• Versatile virtuoso guitarist Larry Coryell proves to be more than an outstanding musician; he's also a particularly enlightening and affable conversationalist.[14]


Coryell at "Jazz im Palmengarten", Frankfurt am Main, 2009

As leader

With The Eleventh House

  • Introducing The Eleventh House with Larry Coryell (Vanguard VSD-79342, 1974)
  • Larry Coryell & The Eleventh House At Montreux (Vanguard VSD-79410, 1974 [rel. 1978])
  • Level One (Arista AL-4052, 1975)
  • Aspects (Arista AL-4077, 1976)
  • Larry Coryell & The Eleventh House January 1975 (Promising Music 441202, 1975 [rel. 2014])
  • Live at the Jazz Workshop (July 1975) (Hi Hat HHCD-014, 1975 [rel. 2015])
  • The Funky Waltz (Jazz Workshop, Boston 1973) (Golden Rain GRNCD-013, 1973 [rel. 2016])
  • Larry Coryell's 11th House: Seven Secrets (429/Savoy Jazz 16137, 2017) Coryell's final recordings

As sideman

With Chico Hamilton

With Chico O'Farrill

With The Free Spirits

With The Appletree Theatre

With Gary Burton Quartet

With Ricky Ford

With Bob Moses

  • Love Animal (Amulet AMT-011, 1967–1968 [rel. 2003])

With Steve Marcus

  • Tomorrow Never Knows (Vortex 2001, 1968)
  • Count's Rock Band (Vortex 2009, 1969)
  • The Lord's Prayer (Vortex 2013, 1969)

With The Jazz Composer's Orchestra

With Randy Brecker

  • Score (1969)

With Arnie Lawrence

  • Look Toward A Dream (1969)

With Herbie Mann

With Jim Pepper

With Wolfgang Dauner

  • Knirsch (1972)

With The 5th Dimension

With Michael Mantler

  • Movies (1977)

With Charles Mingus

With The Arista All Stars

  • Blue Montreux (Arista AB-4224, 1978)
  • Blue Montreux II (Arista AB-4245, 1979)

With Stephane Grappelli

With Chet Baker

With Simon & Bard Group

  • Musaic (1980)
  • The Enormous Radio (1983 [rel. 1984]) with Paul Wertico

With Paco de Lucia

With The Wide Hive Players

  • Wide Hive Players II: Guitar (2010)
  • Larry Coryell with the Wide Hive Players (2011)[16]

With Joey DeFrancesco

  • Wonderful, Wonderful (2012)

With Dennis Haklar

  • Lizard's Tale (2012)

With The Fusion Syndicate

  • The Fusion Syndicate (2012)

With Roman Miroshnichenko

  • Surreal (2013)

With Ron Carter

  • In Memory of Jim (2014)

With Dylan Taylor

  • One in Mind (2016)

With Jack Walrath


  • L. Subramaniam Violin From the Heart (1999) – directed by Jean Henri Meunier (includes a scene of Coryell performing with L. Subramaniam)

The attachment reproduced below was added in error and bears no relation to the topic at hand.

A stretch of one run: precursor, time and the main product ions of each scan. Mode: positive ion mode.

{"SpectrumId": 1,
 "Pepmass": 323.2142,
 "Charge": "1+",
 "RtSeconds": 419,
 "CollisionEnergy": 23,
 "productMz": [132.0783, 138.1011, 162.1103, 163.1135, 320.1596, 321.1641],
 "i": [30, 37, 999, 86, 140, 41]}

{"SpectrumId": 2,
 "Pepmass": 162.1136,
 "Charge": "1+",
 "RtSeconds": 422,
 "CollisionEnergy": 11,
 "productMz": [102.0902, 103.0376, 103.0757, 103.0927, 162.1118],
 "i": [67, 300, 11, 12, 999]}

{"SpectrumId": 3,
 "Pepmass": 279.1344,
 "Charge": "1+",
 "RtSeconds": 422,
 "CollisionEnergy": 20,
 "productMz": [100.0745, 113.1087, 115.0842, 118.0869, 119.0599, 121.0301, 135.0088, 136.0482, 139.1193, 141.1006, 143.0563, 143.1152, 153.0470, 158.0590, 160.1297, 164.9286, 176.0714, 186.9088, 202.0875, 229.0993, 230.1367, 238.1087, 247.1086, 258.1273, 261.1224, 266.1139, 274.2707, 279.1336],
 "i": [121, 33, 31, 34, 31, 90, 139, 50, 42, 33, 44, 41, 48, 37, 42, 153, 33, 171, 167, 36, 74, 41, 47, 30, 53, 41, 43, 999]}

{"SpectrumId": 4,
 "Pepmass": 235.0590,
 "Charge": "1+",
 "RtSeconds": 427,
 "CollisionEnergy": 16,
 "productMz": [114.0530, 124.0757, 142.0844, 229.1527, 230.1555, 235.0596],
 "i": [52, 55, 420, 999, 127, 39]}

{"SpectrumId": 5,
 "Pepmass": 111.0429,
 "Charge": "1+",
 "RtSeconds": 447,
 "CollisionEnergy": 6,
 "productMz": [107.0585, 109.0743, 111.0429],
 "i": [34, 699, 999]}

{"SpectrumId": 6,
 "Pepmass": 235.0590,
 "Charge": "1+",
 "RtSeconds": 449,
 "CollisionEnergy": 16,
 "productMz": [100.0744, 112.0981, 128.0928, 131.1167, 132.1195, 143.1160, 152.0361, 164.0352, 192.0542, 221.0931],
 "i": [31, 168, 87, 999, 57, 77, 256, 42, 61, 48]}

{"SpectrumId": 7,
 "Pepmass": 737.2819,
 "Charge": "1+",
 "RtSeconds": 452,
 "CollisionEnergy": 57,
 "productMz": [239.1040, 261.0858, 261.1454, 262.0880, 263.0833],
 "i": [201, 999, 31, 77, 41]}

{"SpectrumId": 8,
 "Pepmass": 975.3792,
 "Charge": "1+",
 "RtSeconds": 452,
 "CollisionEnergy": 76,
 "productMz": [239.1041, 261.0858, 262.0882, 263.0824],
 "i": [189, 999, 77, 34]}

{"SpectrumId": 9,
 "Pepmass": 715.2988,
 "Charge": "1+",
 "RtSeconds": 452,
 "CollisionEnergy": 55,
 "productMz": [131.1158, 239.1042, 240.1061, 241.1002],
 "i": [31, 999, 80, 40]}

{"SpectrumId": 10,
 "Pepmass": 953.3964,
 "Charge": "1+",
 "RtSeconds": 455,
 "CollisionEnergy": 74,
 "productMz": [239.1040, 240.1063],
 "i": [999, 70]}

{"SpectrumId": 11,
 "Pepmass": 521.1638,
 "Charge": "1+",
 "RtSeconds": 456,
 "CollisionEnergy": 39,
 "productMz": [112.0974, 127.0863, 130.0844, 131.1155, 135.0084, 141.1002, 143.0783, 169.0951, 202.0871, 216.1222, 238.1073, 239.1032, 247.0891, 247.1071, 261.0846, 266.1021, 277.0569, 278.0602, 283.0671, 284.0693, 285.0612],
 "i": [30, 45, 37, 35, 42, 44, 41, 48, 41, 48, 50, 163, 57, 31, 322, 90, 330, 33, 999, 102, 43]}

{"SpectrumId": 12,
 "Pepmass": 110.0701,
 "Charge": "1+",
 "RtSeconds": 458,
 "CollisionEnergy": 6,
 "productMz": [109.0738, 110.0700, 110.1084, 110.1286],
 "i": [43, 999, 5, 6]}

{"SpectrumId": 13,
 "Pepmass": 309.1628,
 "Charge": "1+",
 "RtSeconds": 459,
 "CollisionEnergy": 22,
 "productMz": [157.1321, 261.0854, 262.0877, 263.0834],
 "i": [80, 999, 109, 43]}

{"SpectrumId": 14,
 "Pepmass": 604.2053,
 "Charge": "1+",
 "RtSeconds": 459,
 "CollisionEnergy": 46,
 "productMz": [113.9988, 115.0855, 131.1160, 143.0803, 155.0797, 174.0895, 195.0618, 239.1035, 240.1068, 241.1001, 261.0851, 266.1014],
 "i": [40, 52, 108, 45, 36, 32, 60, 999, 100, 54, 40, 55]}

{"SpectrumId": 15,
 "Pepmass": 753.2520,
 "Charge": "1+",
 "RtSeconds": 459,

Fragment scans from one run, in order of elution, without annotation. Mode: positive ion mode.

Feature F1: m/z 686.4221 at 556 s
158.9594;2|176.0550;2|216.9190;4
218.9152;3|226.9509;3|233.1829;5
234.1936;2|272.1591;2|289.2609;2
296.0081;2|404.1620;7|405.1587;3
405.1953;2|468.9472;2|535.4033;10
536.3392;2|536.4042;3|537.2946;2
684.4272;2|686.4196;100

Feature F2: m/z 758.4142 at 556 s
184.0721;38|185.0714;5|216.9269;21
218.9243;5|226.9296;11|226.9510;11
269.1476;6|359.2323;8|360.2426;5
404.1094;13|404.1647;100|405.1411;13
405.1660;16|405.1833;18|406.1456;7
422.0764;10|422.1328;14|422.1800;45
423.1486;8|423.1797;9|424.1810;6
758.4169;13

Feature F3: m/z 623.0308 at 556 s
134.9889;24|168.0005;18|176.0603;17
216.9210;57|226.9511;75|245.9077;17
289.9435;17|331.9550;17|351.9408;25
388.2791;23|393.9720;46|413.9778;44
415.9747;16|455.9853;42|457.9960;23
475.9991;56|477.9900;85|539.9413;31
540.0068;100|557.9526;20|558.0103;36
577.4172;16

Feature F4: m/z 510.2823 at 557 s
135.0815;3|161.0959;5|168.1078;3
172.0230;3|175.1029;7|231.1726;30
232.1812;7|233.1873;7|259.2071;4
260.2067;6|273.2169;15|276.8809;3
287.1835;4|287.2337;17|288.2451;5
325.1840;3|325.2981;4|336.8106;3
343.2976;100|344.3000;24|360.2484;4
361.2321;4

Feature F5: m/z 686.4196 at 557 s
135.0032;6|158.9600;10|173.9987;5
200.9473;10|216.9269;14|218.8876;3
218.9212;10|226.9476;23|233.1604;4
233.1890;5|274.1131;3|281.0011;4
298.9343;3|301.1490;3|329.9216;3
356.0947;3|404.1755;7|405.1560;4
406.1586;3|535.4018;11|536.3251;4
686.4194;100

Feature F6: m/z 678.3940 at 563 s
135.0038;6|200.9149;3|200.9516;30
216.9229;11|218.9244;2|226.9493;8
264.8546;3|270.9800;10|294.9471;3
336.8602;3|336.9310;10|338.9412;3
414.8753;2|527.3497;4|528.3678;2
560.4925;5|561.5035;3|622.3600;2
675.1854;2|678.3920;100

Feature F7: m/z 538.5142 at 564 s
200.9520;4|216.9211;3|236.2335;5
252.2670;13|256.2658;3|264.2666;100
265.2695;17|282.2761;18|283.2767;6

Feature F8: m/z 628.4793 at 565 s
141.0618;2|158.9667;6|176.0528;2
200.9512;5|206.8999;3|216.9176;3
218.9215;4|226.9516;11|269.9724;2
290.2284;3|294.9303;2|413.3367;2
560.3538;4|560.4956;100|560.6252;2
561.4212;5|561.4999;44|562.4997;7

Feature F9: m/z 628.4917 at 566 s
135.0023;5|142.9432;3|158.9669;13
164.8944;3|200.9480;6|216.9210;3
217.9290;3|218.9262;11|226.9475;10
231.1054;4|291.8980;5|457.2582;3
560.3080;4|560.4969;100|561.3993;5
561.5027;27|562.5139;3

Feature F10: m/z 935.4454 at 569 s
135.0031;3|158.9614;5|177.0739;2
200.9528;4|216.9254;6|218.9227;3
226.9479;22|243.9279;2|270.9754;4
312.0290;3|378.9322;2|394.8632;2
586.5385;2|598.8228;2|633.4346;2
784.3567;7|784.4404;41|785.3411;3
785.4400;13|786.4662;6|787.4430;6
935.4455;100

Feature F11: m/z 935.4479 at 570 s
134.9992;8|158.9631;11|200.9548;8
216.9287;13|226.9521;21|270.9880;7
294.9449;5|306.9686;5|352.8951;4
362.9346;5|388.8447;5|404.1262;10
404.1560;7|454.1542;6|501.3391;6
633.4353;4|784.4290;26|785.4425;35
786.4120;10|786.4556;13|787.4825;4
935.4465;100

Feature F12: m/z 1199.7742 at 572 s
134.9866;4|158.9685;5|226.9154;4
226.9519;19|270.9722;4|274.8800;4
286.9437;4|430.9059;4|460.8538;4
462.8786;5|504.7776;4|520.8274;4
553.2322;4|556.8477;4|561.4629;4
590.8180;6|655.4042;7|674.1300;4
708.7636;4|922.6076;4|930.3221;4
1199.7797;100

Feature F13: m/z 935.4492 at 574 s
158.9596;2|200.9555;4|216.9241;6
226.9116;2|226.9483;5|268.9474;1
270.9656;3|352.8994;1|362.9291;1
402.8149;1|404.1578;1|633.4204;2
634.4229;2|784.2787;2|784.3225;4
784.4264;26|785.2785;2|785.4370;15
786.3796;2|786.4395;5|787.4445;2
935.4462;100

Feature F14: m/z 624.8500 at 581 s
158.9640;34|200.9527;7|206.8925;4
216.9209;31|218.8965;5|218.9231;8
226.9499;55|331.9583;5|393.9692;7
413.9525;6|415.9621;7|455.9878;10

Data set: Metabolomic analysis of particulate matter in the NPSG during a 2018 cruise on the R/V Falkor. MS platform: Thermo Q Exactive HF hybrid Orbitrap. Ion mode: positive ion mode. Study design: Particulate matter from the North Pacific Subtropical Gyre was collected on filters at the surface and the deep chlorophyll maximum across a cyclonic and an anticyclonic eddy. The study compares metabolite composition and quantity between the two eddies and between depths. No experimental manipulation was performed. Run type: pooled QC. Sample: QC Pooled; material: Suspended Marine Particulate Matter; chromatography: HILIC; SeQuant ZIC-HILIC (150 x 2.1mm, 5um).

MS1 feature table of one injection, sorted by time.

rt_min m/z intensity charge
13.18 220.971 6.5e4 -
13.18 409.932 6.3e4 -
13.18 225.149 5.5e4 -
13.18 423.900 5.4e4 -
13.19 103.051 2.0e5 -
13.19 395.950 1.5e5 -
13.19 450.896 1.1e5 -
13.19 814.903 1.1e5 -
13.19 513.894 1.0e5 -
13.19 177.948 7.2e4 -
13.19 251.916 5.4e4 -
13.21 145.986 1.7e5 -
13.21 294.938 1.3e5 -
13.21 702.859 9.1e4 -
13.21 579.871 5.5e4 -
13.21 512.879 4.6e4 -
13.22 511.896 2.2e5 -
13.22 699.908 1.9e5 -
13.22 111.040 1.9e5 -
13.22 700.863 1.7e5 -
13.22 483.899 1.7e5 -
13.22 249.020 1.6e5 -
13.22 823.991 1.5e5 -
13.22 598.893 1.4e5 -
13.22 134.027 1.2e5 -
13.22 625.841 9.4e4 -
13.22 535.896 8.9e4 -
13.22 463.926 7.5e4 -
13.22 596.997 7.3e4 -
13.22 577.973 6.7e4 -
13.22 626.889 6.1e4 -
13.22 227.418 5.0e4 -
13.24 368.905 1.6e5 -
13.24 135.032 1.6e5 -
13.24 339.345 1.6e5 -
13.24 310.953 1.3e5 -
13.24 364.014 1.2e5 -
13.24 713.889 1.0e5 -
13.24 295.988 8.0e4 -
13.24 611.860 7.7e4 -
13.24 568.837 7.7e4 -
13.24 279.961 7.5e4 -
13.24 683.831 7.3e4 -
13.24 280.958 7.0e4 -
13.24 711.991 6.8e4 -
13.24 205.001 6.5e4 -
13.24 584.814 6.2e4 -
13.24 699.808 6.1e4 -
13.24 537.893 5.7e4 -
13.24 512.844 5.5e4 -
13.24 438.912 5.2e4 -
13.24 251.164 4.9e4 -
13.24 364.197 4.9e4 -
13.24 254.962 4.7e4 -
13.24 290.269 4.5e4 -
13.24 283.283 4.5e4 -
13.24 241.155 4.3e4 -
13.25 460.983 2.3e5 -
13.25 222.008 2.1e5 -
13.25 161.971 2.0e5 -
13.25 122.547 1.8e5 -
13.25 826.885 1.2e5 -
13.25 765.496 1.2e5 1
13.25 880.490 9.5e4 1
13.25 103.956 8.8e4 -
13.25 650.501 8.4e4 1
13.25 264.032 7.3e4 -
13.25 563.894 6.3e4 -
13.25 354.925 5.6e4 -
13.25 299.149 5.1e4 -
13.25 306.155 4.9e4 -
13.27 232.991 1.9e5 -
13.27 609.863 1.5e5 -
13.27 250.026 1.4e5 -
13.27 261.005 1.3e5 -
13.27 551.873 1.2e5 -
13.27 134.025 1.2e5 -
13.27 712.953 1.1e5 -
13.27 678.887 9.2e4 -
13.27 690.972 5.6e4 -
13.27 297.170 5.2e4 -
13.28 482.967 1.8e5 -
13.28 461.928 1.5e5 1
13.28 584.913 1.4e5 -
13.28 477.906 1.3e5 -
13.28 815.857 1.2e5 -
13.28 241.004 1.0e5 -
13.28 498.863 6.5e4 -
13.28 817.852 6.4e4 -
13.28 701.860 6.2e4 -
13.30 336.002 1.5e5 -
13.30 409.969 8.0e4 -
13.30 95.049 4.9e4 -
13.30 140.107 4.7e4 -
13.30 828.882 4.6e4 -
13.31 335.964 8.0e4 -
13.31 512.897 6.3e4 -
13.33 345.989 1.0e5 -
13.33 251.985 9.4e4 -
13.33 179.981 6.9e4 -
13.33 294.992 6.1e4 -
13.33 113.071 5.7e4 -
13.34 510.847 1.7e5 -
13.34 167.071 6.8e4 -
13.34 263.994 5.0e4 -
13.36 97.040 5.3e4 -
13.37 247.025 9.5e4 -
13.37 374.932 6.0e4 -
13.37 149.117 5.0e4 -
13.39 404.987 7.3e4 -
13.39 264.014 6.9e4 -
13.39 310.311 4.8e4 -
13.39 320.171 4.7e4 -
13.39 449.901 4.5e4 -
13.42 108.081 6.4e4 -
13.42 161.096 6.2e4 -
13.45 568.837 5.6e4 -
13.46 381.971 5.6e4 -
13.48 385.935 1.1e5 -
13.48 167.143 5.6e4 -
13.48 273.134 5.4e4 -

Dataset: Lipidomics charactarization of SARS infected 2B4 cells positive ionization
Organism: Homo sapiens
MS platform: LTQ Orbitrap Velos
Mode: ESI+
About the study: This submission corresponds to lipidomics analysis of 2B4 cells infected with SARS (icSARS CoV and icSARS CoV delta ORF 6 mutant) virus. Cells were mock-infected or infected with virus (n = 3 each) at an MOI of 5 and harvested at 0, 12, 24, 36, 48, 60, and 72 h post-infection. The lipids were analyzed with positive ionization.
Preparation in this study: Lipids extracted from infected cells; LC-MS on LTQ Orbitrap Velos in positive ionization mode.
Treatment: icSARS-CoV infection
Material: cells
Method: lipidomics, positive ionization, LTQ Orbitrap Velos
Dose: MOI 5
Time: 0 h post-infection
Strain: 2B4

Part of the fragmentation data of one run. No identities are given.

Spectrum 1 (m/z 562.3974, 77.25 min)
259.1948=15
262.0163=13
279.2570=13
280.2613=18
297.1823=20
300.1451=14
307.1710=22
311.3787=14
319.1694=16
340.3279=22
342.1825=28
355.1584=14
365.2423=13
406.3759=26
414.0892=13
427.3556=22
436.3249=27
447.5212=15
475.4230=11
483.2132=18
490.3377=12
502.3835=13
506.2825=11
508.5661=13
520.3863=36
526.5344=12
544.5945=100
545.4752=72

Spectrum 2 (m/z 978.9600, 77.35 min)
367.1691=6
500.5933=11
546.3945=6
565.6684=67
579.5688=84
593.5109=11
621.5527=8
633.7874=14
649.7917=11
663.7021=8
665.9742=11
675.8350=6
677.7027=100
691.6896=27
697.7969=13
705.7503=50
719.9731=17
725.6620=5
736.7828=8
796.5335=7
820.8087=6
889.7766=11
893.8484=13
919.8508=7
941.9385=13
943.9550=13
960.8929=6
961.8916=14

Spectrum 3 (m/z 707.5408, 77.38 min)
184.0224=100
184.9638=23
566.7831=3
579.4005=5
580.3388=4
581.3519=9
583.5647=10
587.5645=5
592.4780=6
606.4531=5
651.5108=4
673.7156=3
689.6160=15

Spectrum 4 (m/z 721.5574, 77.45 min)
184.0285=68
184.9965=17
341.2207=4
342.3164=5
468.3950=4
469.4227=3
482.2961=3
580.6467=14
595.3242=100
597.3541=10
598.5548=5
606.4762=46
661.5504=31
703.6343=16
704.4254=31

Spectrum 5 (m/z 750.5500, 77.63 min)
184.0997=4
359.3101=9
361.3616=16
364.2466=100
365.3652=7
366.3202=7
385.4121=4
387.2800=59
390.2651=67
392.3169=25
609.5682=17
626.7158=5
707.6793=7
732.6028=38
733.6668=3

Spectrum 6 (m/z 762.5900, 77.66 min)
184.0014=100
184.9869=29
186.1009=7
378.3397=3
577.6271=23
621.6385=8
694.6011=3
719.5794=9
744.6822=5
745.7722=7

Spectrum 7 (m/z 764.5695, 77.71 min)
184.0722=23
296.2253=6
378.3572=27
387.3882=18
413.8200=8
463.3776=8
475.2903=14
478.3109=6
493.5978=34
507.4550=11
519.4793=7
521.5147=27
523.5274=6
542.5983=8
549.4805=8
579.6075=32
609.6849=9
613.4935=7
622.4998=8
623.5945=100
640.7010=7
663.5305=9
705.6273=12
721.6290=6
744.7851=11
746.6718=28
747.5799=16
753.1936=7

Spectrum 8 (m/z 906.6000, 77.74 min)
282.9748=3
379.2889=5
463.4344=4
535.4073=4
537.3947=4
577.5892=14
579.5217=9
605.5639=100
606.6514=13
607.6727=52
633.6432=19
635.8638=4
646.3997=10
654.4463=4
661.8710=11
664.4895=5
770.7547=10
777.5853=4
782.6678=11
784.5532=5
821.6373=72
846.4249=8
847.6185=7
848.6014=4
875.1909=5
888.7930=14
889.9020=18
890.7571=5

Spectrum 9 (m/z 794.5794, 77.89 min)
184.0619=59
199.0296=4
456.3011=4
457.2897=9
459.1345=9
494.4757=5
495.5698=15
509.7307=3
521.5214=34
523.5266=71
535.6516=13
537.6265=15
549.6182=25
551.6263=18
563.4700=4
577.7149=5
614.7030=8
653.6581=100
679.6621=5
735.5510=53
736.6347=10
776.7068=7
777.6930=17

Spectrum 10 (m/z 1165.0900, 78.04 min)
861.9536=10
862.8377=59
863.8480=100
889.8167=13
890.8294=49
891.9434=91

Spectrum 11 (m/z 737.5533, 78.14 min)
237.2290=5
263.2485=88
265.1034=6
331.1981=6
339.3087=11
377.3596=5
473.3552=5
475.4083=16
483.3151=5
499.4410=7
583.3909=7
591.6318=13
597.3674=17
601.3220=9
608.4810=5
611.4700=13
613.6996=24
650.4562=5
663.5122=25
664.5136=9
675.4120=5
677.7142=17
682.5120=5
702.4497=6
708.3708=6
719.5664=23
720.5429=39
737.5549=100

• Meeting of the Spirits /1979 (2003) – live performance in London featuring Coryell, John McLaughlin, and Paco de Lucia
  • Super Guitar Trio and Friends in Concert /1990 (2005) – live performance featuring Coryell, Al Di Meola, and Biréli Lagrène
  • Super Guitar Trio: Live in Montreux /1989 (2007) – live performance featuring Coryell, Al Di Meola, and Biréli Lagrène
  • Three Guitars: Paris Concert /2004 (2012) – live performance featuring Coryell, Badi Assad, and John Abercrombie



  1. ^ Richard S. Ginell (April 2, 1943). "Larry Coryell | Biography". AllMusic. Retrieved July 15, 2015. 
  2. ^ a b Keepnews, Peter (February 21, 2017). "Larry Coryell, Guitarist of Fusion Before It Had a Name, Dies at 73". The New York Times. 
  3. ^ "Goodbye…Larry Coryell, 1943-2017". Elmore Magazine. February 21, 2017. 
  4. ^ Unterberger 1998, pg. 329
  5. ^ Durkee, Cutler. "Jazz and Rock Are An Explosive Combination: So Are Guitarist Larry Coryell and Wife Julie". Retrieved July 15, 2015. 
  6. ^ Howard Mandel. "Julie Coryell, jazz author, manager, muse". Retrieved July 15, 2015. 
  7. ^ a b Sisario, Ben (May 28, 2009). "Julie Coryell, Jazz-Rock Historian, Dies at 61". The New York Times. Retrieved February 21, 2017. 
  8. ^ Larry Coryell, Improvising: My Life in Music, Hal Leonard Corp, New York, 2007, p.89
  9. ^ "Larry Coryell SUNY New Paltz New Paltz, NY Mar 17, 1973". March 17, 1973. Retrieved July 15, 2015. 
  10. ^ "Larry Coryell Power Trio". by Mike Riggs March 19, 2009 at the Blues Alley, Washington, D.C. Retrieved November 9, 2010. 
  11. ^ Larry Coryell, Improvising: My Life in Music, Hal Leonard Corp, New York, 2007, p.127
  12. ^ Cole, Tom; Hart, Otis (February 20, 2017). "Guitarist Larry Coryell, Godfather Of Fusion, Dies At 73". NPR Music. 
  13. ^ "Larry Coryell Live at the Iridium". Retrieved November 9, 2010. 
  14. ^ "Larry Coryell Live at the Kennedy Center". Retrieved November 9, 2010. 
  15. ^ Arista Novus AN3017, 1979
  16. ^ "Larry Coryell Discography at Discogs". April 2, 1943. Retrieved July 15, 2015. 

External links

  • Official website
  • Larry Coryell at AllMusic
  • Interview on YouTube
  • Larry Coryell Interview - NAMM Oral History Library (2008)